As 2018 draws to a close, a twofold picture emerges. On one side, the accelerating capitalist crisis. Escalating global turmoil and imperialist manoeuvres bring untold misery to Yemen, Syria and the Ukraine. The ruling class, struggling to find a solution to the economic crisis, causes political chaos and confusion in Britain and the United States. On the other side – new mass struggles of the working class in Iran, Iraq, China, Nicaragua, Jordan and France. This happened before.
The proletarian mass must replace the inherited organs of bourgeois class rule – the assemblies, parliaments, and city councils – with its own class organs – with workers’ and soldiers’ councils. It must occupy all the posts, supervise all functions, measure all official needs by the standard of its own class interests and the tasks of socialism.1
In 1918, the working class put an end to the First World War. In Germany soldiers turned their guns on their officers, workers set up soviets across the nation, prisons were stormed, and red flags hung upon public buildings. Revolutionary organisations were overtaken by the events. The Spartacus League, led by Luxemburg and Liebknecht, only split to form the KPD a whole month after the revolution broke out. The Third International is born three months later. All too late – by that point, the Social Democrats of the SPD were so well ingrained with the working class that they controlled the majority of workers’ and soldiers’ councils.
The outcome? The Stinnes-Legien Agreement. To bring peace between capital and labour, the SPD made a deal with the officer corps and the capitalists. Unions were recognised, workers' councils were turned into works councils, the eight-hour day was introduced. The vanguard of the working class was not satisfied however, and met the wrath of the liberal republic – paramilitary militias were sent out to deal with revolting workers, killing thousands of worker-communists and their leaders – among them Luxemburg and Liebknecht. All under the watchful eye of Social Democracy. In that same period, revolutions in Hungary, Finland and Bulgaria were likewise crushed. Order prevailed.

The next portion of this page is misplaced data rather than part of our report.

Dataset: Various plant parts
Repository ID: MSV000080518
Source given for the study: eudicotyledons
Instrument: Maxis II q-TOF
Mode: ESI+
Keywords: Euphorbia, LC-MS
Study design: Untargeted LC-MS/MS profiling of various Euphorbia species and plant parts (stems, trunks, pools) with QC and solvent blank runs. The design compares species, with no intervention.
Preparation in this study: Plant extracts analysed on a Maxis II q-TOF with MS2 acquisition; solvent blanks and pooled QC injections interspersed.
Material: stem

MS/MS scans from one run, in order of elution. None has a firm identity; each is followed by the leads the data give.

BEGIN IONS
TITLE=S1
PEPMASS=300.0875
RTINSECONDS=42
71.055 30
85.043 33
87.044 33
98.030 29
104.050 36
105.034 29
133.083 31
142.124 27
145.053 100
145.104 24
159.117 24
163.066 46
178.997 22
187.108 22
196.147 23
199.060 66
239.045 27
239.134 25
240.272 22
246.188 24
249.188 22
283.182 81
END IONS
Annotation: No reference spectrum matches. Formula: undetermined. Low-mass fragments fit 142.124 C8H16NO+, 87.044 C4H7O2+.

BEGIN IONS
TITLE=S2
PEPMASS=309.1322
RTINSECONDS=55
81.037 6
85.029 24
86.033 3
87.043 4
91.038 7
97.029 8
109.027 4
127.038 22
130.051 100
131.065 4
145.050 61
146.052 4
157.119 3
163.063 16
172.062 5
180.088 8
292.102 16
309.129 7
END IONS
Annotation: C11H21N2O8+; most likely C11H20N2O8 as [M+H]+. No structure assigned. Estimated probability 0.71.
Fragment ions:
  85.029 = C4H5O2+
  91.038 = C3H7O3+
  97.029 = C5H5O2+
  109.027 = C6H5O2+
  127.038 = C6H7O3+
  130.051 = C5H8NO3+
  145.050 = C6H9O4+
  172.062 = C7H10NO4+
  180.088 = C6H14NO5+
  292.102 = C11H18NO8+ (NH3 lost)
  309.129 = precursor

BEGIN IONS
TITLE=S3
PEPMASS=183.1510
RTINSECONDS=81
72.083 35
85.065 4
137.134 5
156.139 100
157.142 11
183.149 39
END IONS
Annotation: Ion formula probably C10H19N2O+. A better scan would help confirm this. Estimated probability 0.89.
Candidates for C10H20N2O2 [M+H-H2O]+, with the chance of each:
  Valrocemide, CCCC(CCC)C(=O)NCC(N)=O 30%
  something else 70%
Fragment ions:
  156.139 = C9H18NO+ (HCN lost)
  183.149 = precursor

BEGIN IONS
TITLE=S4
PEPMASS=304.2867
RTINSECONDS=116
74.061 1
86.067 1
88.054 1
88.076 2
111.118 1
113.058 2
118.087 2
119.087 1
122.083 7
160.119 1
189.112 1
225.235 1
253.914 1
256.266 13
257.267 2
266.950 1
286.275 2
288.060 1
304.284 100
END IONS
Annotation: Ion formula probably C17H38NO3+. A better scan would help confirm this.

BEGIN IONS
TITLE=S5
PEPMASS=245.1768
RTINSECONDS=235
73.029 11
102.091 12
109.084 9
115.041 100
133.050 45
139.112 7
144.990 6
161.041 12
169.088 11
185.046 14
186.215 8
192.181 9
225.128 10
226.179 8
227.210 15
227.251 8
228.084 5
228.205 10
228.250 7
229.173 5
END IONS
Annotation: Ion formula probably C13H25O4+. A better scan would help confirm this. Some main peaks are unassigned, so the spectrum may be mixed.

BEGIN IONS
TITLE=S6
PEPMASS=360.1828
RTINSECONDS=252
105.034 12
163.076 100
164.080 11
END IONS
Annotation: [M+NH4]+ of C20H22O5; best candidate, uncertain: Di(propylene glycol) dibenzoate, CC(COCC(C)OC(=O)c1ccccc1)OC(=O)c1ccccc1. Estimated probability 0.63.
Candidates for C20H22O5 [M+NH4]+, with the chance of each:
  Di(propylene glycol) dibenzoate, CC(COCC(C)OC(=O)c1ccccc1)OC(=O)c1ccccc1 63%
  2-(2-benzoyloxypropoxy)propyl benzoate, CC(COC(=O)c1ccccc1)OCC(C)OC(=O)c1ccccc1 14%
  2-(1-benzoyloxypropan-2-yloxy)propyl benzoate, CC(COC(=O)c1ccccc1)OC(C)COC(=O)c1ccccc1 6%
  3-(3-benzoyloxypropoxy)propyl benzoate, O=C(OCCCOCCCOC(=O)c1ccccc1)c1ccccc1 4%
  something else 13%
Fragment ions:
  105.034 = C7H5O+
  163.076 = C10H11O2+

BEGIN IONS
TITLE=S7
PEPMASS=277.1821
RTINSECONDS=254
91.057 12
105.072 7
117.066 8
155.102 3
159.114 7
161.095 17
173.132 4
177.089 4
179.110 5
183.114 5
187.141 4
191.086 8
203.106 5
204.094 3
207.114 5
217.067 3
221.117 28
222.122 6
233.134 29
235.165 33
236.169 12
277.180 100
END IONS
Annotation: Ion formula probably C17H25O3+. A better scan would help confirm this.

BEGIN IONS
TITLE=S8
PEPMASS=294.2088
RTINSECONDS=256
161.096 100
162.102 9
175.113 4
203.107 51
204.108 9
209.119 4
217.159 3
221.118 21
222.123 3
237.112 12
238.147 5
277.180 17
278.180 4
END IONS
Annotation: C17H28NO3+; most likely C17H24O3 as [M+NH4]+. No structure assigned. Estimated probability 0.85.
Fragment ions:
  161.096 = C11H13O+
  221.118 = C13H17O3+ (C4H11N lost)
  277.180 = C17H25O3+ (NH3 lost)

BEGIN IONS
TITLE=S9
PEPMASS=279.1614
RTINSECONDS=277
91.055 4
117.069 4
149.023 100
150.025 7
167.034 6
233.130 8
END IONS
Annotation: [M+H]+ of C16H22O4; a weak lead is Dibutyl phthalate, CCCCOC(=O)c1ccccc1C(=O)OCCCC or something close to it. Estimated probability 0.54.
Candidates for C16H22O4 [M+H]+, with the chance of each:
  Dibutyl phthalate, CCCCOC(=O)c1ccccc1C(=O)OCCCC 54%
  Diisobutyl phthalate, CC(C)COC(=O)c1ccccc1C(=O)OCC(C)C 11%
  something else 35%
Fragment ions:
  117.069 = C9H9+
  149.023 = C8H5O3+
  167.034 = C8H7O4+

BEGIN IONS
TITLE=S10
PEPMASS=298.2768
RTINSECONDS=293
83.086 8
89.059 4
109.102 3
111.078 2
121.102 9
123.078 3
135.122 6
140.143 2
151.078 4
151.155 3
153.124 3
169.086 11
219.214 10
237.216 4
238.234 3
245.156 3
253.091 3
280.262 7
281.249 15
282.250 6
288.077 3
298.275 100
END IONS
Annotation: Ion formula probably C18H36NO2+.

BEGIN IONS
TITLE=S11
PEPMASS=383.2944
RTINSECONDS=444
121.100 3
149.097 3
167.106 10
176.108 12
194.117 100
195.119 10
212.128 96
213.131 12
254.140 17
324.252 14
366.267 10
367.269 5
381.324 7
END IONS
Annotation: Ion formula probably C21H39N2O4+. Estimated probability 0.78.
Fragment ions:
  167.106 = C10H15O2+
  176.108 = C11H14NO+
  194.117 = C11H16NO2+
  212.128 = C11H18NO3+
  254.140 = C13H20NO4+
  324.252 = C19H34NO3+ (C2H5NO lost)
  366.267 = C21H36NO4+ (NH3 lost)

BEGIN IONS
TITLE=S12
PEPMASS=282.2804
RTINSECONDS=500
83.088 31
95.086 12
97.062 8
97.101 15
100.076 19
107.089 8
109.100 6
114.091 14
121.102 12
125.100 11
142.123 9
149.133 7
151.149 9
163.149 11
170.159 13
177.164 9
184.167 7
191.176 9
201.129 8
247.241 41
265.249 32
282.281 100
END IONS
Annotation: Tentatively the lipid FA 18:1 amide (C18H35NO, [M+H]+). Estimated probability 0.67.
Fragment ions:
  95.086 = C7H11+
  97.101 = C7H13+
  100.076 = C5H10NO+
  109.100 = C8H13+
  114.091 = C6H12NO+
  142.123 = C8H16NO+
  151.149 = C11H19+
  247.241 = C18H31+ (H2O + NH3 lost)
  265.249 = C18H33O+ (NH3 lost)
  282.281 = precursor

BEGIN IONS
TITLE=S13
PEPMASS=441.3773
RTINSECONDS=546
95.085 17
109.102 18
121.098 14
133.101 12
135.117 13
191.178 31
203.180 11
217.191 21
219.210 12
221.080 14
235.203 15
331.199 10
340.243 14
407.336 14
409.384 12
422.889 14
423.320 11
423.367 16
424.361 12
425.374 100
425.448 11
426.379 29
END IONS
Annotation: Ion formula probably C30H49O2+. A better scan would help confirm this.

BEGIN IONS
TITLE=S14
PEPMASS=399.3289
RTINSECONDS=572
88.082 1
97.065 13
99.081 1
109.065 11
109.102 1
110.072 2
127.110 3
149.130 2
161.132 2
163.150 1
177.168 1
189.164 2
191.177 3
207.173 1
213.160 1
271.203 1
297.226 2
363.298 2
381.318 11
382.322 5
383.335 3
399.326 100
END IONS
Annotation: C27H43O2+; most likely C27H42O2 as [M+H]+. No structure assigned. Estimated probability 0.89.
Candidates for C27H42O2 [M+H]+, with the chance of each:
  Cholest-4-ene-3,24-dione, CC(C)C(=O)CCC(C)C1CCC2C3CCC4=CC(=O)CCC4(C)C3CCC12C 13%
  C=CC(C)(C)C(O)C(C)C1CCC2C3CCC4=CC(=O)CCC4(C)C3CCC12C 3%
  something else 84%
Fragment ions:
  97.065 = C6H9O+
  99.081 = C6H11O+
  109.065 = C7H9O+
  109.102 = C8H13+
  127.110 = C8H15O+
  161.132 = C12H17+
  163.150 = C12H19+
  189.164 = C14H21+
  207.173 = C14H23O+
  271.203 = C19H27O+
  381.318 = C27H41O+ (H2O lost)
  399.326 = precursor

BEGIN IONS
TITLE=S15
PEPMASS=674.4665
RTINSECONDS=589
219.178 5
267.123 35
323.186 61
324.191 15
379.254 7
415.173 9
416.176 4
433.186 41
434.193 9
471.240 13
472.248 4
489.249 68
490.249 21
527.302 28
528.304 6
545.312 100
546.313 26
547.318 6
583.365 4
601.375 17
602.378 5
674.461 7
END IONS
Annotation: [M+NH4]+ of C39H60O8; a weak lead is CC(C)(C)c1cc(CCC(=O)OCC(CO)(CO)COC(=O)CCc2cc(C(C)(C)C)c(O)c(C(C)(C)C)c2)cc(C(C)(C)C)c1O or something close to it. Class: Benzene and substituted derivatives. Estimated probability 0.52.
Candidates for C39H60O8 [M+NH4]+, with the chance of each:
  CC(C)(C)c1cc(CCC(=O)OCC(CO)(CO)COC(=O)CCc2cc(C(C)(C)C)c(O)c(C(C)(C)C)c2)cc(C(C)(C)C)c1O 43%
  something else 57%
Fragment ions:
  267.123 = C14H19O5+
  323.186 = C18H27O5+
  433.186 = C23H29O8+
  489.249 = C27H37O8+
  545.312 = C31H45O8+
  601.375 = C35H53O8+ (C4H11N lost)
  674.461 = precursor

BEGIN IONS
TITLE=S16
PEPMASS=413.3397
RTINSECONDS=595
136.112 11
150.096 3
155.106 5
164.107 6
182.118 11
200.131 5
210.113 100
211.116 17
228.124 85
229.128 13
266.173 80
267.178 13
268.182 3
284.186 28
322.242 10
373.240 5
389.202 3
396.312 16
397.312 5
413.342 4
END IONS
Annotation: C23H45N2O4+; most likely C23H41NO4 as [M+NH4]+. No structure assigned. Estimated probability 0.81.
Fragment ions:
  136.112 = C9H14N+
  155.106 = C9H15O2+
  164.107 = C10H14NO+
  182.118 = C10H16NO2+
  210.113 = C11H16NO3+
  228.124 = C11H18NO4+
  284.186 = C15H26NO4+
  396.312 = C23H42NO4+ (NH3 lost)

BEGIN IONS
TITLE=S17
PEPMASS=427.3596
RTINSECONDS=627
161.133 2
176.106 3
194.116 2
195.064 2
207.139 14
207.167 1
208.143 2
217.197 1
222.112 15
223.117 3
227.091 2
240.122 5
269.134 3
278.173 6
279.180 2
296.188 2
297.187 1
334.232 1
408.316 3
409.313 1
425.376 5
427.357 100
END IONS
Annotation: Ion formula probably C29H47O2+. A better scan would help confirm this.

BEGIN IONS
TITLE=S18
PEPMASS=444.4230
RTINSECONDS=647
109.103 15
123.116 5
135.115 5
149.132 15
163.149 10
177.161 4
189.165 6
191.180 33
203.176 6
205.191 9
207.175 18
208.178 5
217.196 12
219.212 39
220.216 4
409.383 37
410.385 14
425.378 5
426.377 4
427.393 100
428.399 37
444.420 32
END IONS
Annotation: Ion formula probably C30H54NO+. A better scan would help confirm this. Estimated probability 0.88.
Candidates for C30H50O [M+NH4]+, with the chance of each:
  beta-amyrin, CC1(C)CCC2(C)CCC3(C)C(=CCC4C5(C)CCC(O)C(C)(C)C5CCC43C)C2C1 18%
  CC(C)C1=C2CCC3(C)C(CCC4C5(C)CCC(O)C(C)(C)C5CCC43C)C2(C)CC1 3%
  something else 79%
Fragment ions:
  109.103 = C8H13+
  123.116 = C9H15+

This situation – which cannot last but must either extend itself or disappear (through repression or defeatist negotiations) – is sweeping aside all the old ideas and confirming all the radical hypotheses on the return of the revolutionary proletarian movement.2
In 1968, students set up barricades on the streets of Paris. They occupied the universities. A few days later, 9 million workers go on strike, in some cases taking their trade unions by surprise. They occupy their factories and set up workplace committees. Despite calls for their formation, no real workers’ councils emerge. Stalinists and Social Democrats spread confusion among the working class, trying to divide the workers against the students. The unions remain in control of the movement. Half a century after the Russian Revolution the working class still has not recovered from the counter-revolution of the 1920s. It lacks its revolutionary memory and fails to create a party to lead its assault on the system.